We are all as vulnerable as the most vulnerable people in society, and right now, with constant misinformation spread online, in politics and in traditional media including the UK’s largest newspapers and the BBC, trans people are very vulnerable indeed. If a positive claim does have a domino-effect, we are looking at a potential mass rollback of child rights across the board. This undermining of Gillick competence nods towards a future where the right to abortion and pro-choice decisions are restricted for all, destroying freedoms long fought for by women’s rights activists. 

The rights of all children are at stake in this case – not just trans kids.

At Mermaids we support young people and families no matter the journey they are on. We offer no medical advice, but we do bear witness to young people being provided with vital information, such as the purpose and nature of the treatment, the likely effects and risks attached to undergoing such treatment (and the effects of not), the chances of success, as well the availability of other options that are out there, given to them by NHS medical professionals. 

The rights of all young people – transgender or otherwise – are at stake here.

I would ask people not to let the rhetoric around trans issues blind them to the truth lying barely beneath the surface of this case. The rights of all young people – transgender or otherwise – are at stake here. If young people have the right to make informed decisions about their own bodies, then surely we must accept that transgender and gender-diverse children cannot be excluded from that right. 

Black Lives Matter condemns claim it wants a ‘lesbian, Marxist revolution’

Black Lives Matter condemns claim it wants a ‘lesbian, Marxist

Patrisse Cullors at the 2019 Sundance Film Festival. (Ilya S. Savenok/Getty Images)

Patrisse Cullors, the artist, activist and prison abolitionist who co-founded Black Lives Matter, has condemned televangelist Pat Robertson’s for suggesting the movement is anti-Christian because it is LGBT-inclusive.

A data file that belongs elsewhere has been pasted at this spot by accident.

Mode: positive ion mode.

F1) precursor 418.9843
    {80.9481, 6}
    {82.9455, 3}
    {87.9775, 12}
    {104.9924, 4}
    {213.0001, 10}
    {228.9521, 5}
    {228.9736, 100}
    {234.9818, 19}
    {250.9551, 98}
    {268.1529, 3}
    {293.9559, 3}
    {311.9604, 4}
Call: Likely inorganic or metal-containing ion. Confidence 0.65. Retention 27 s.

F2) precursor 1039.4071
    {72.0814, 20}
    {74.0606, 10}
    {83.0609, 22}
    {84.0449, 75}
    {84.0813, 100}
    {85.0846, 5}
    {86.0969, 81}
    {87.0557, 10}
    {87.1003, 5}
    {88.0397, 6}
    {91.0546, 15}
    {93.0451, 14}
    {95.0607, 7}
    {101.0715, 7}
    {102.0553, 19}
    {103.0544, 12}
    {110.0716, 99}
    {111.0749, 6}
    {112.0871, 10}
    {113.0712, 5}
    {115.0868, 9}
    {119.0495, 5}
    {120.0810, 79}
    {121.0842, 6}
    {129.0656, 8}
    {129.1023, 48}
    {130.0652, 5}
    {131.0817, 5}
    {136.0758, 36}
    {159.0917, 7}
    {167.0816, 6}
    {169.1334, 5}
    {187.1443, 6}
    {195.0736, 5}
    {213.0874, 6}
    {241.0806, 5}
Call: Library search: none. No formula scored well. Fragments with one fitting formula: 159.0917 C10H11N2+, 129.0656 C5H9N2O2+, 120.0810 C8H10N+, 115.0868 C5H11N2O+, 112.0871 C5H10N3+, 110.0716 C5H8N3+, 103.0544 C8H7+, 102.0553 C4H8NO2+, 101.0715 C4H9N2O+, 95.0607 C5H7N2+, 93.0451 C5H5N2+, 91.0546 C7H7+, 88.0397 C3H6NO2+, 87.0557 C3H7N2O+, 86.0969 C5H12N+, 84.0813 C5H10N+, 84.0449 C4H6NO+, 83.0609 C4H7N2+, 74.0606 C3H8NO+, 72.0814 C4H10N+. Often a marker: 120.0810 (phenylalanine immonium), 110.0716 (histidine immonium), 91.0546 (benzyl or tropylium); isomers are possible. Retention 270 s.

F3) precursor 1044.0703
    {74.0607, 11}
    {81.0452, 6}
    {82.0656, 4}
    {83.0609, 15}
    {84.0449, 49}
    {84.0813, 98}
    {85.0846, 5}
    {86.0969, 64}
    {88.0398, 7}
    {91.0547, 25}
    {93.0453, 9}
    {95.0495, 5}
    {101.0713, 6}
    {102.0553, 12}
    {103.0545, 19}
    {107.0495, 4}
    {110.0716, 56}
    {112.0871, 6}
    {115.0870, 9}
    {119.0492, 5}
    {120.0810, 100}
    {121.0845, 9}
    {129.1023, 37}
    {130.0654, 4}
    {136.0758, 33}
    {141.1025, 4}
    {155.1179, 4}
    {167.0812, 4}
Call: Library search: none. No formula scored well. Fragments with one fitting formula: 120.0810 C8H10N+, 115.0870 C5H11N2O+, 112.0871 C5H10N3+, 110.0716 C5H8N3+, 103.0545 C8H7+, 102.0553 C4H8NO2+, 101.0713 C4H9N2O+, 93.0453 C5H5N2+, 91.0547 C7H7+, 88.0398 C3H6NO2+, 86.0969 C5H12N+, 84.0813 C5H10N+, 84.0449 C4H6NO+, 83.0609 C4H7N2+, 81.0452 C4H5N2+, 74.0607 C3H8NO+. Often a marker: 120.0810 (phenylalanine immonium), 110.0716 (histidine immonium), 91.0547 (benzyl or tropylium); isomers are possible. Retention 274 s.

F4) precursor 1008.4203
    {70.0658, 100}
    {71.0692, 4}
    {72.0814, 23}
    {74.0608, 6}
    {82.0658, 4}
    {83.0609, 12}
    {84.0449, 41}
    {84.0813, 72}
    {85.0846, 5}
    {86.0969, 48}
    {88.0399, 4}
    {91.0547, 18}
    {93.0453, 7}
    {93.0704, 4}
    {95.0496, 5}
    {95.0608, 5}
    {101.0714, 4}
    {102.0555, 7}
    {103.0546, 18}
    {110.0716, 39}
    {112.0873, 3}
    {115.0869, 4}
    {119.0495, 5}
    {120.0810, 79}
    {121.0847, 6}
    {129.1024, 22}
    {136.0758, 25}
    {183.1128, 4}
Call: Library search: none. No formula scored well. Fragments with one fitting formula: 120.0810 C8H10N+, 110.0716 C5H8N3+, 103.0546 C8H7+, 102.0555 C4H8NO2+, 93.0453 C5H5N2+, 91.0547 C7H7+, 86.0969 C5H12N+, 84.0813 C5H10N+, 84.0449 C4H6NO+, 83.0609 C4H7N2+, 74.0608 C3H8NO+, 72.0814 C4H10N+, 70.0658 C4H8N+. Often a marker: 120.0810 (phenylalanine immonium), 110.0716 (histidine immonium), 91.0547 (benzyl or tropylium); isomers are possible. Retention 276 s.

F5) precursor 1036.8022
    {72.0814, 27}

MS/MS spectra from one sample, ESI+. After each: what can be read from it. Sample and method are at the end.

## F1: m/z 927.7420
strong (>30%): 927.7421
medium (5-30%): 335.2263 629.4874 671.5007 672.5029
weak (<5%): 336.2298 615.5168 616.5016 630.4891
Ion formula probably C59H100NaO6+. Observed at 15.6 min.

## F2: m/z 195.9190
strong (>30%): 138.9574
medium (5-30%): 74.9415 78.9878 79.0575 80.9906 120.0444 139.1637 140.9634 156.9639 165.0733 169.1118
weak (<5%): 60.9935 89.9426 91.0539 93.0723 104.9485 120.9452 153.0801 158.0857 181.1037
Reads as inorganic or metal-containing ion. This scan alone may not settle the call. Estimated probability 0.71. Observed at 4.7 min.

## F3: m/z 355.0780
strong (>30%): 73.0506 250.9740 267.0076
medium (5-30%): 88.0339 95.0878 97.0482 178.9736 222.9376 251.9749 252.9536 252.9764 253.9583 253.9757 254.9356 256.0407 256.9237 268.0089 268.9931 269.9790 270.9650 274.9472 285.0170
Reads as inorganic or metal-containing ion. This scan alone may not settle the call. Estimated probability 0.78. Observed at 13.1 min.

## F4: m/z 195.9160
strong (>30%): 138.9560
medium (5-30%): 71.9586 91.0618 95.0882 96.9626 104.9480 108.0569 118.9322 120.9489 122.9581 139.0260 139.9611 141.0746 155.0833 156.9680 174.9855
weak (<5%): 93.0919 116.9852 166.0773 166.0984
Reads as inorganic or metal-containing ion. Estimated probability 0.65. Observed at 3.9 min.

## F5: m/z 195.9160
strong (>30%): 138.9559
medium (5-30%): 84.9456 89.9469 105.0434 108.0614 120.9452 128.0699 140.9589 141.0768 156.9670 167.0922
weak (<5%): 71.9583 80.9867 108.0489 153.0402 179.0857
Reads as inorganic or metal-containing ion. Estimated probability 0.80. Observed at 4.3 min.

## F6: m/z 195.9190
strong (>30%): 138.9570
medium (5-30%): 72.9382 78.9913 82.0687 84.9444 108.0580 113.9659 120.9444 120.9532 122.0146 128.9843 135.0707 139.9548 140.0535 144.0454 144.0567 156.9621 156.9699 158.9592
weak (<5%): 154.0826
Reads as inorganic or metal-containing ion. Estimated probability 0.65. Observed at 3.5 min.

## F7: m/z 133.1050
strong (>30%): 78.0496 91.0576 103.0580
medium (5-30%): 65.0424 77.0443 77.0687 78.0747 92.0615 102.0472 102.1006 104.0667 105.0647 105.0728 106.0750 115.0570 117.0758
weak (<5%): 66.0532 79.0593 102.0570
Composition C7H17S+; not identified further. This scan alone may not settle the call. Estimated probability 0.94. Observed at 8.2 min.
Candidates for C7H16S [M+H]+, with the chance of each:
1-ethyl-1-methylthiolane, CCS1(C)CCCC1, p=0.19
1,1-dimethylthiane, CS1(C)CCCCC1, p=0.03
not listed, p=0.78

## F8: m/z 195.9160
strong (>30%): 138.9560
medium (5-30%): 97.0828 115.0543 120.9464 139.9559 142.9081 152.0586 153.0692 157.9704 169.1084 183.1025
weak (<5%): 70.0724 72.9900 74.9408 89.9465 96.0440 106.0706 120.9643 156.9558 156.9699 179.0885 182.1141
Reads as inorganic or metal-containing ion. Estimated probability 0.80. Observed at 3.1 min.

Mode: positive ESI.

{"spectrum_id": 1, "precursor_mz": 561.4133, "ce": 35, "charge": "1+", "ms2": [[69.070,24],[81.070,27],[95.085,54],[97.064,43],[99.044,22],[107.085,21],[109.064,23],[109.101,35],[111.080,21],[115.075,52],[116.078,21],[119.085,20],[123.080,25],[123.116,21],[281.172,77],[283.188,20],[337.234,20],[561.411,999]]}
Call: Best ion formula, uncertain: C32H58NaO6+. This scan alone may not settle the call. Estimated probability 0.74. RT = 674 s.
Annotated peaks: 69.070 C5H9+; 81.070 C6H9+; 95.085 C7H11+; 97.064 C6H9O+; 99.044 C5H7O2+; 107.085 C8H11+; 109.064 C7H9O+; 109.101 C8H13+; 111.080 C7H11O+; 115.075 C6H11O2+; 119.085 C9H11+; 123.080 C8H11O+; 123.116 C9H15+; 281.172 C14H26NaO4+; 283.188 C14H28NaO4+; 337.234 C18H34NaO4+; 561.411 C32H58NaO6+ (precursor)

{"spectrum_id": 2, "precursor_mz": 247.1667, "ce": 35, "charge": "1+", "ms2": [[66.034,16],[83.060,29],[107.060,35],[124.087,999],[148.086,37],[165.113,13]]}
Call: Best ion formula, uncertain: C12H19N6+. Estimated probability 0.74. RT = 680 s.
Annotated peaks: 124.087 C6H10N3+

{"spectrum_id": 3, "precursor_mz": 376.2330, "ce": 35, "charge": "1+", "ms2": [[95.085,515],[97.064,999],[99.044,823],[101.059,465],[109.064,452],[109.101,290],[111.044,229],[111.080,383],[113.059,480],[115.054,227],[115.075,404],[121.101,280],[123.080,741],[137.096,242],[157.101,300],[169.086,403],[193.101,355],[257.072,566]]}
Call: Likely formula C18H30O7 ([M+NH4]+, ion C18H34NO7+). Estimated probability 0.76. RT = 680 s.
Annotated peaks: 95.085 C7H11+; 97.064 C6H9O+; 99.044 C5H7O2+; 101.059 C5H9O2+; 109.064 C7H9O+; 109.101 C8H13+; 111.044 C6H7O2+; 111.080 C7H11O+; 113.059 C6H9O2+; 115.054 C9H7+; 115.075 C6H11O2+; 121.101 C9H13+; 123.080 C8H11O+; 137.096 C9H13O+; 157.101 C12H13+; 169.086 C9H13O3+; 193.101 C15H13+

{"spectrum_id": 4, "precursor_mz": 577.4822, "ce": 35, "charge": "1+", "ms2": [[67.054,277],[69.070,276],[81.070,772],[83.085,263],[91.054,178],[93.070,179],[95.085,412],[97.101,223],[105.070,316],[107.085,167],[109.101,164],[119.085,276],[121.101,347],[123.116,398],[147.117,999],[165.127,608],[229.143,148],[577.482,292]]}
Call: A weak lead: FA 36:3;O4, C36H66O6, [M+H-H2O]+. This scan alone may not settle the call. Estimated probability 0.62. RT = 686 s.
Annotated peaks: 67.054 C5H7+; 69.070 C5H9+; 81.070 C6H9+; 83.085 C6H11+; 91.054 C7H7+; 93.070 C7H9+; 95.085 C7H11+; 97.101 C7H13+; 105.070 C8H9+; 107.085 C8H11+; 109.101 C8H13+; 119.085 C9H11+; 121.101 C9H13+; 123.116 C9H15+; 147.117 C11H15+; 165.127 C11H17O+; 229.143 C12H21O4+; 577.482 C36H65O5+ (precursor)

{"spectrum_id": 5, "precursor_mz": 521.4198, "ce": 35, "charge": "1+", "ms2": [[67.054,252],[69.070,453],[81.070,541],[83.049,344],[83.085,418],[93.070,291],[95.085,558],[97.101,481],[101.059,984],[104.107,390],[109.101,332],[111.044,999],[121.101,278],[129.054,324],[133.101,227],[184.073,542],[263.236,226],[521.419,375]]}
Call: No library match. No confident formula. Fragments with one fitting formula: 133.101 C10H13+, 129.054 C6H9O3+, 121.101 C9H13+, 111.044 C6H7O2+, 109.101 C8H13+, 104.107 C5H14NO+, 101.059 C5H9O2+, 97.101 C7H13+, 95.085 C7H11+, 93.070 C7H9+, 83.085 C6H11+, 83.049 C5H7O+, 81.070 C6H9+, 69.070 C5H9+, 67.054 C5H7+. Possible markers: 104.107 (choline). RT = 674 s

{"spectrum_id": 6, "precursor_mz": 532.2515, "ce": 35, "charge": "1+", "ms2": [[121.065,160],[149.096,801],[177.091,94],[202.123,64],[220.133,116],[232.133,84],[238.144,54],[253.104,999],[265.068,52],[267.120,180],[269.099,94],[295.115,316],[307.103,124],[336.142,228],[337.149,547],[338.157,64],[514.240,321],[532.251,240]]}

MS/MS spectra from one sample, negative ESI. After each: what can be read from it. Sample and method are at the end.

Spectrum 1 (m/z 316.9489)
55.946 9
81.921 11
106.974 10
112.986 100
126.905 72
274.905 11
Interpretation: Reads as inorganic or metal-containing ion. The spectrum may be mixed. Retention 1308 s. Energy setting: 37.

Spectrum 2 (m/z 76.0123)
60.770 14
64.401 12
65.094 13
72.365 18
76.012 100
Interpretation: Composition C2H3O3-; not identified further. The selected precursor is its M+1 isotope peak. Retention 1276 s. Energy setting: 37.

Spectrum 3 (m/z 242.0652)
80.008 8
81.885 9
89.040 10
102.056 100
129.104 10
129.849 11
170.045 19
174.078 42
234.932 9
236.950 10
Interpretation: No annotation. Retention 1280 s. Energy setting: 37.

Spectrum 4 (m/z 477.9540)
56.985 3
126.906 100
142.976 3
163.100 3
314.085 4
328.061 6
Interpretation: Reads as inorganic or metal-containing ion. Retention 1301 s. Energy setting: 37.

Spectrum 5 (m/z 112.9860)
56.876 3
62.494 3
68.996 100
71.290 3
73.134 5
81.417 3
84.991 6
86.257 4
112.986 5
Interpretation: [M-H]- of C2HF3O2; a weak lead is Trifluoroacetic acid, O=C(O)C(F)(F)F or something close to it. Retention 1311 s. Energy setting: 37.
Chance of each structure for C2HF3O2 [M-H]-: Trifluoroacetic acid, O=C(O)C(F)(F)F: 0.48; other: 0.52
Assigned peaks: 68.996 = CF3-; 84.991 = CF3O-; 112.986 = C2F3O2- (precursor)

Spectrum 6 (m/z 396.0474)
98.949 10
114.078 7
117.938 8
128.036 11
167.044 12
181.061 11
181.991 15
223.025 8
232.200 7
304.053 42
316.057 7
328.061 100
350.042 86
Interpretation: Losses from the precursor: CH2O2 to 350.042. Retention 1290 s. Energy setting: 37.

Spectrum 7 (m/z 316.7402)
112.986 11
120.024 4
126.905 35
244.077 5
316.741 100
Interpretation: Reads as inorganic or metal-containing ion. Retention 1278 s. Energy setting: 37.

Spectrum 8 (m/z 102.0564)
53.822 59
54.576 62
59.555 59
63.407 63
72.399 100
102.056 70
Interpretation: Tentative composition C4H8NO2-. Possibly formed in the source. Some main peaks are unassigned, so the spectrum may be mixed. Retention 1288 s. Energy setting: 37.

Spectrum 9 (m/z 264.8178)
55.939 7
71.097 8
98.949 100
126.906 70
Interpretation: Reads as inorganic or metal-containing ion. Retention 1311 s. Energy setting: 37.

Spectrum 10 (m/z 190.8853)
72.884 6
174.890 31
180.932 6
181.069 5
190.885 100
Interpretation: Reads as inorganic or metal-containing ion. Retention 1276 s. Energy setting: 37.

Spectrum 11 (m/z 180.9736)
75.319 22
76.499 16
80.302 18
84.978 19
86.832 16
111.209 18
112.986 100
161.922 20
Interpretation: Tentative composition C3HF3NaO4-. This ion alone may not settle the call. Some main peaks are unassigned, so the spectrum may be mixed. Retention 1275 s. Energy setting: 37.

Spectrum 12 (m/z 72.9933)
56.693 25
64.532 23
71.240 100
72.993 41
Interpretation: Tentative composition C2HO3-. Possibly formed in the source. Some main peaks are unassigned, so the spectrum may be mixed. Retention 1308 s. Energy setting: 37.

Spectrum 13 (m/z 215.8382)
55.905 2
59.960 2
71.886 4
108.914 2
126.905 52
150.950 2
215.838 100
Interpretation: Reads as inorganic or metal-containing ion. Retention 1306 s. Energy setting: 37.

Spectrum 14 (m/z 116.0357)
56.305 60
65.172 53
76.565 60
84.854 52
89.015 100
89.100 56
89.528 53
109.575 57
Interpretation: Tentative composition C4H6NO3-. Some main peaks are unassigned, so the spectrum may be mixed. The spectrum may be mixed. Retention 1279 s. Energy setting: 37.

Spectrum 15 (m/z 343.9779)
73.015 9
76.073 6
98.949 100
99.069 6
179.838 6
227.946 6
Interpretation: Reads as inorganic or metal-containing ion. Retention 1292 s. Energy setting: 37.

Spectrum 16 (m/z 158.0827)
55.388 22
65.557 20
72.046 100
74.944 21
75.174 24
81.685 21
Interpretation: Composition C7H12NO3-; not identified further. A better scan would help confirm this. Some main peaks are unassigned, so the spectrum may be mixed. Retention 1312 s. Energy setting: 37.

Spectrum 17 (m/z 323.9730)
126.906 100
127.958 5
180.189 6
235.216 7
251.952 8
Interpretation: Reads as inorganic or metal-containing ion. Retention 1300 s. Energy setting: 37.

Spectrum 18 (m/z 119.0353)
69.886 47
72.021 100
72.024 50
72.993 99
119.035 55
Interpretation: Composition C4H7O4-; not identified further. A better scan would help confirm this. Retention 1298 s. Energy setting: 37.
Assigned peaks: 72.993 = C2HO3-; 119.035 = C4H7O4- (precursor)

Robertson, 90, made the comments last week on his The 700 Club chat show. He claimed that the Black Lives Matter movement will lead to a “lesbian, anti-family, anti-capitalist Marxist revolution”.

Calling Robertson’s comments “outlandish”, “inflammatory” and “dangerous”, Cullors said that his insinuation that Black Lives Matter is anti-religion is “disgraceful” and offensive to Christian campaigners against racial injustice.

“People are hurting all across this country due to the carelessness of comments made by individuals like Pat Robertson,” Cullors said in a statement on the Black Lives Matter website.

“At what point do those individuals who walk alongside him stop and say, enough is enough with the sexist, misogynistic, and supremacist way of displaying the bigotry that continues to flow from the souls of many of our leaders.

“Christianity was built on empathy; not hate. Until hate and racism is eradicated, America will continue to be a divided nation.”

An unprecedented number of global protests against police brutality and racism began in May, after George Floyd, a Black man, was killed by a white police officer kneeling on his neck, and have continued over the summer.

Robertson had also criticised Colin Kaepernick, the former quarterback whose football career was effectively ended when he knelt during the US anthem to highlight police brutality and racism during the 2016 NFL preseason.

“Athletes used to be terribly admired by all of society, but their rating has gone to negative because of their association with Black Lives Matter,” Robertson said, citing no actual sources.

“Of course Black lives matter, but that legitimate thing has been hijacked by these radicals.”

These “radicals”, Robertson claimed, aim to “destroy the nuclear family” and paint “Christianity as being racist”.

In her statement, Cullors concluded: “It is our hope that Pat Robertson and anyone else who believes we are destroying Christianity with our work, would join us in our movement as we will continue to galvanise these moments of division and false character accusations as fuel to move our country and world forward.

“Every day, we are surviving — if we do. We will continue to rise up until all Black lives are valued and matter across this world.”

 

 

Student battles homophobic anti-Black Lives Matter protester…with a trombone / Queerty

Student battles homophobic anti-Black Lives Matter protester…with a trombone /

Meet Trey Hogan, a freshman at the University of South Carolina. Hogan has elicited cheers after he stood up to a demonstrator spouting racist and homophobic garbage by drowning out his comments with a trombone.

The protester appeared on the UofSC campus last week. True to form, he carried a sign that read “BLM are racist thugs,” and wore a “Make America Great Again” hat. As the demonstrator began to spout his hate, Hogan stepped up to do his part.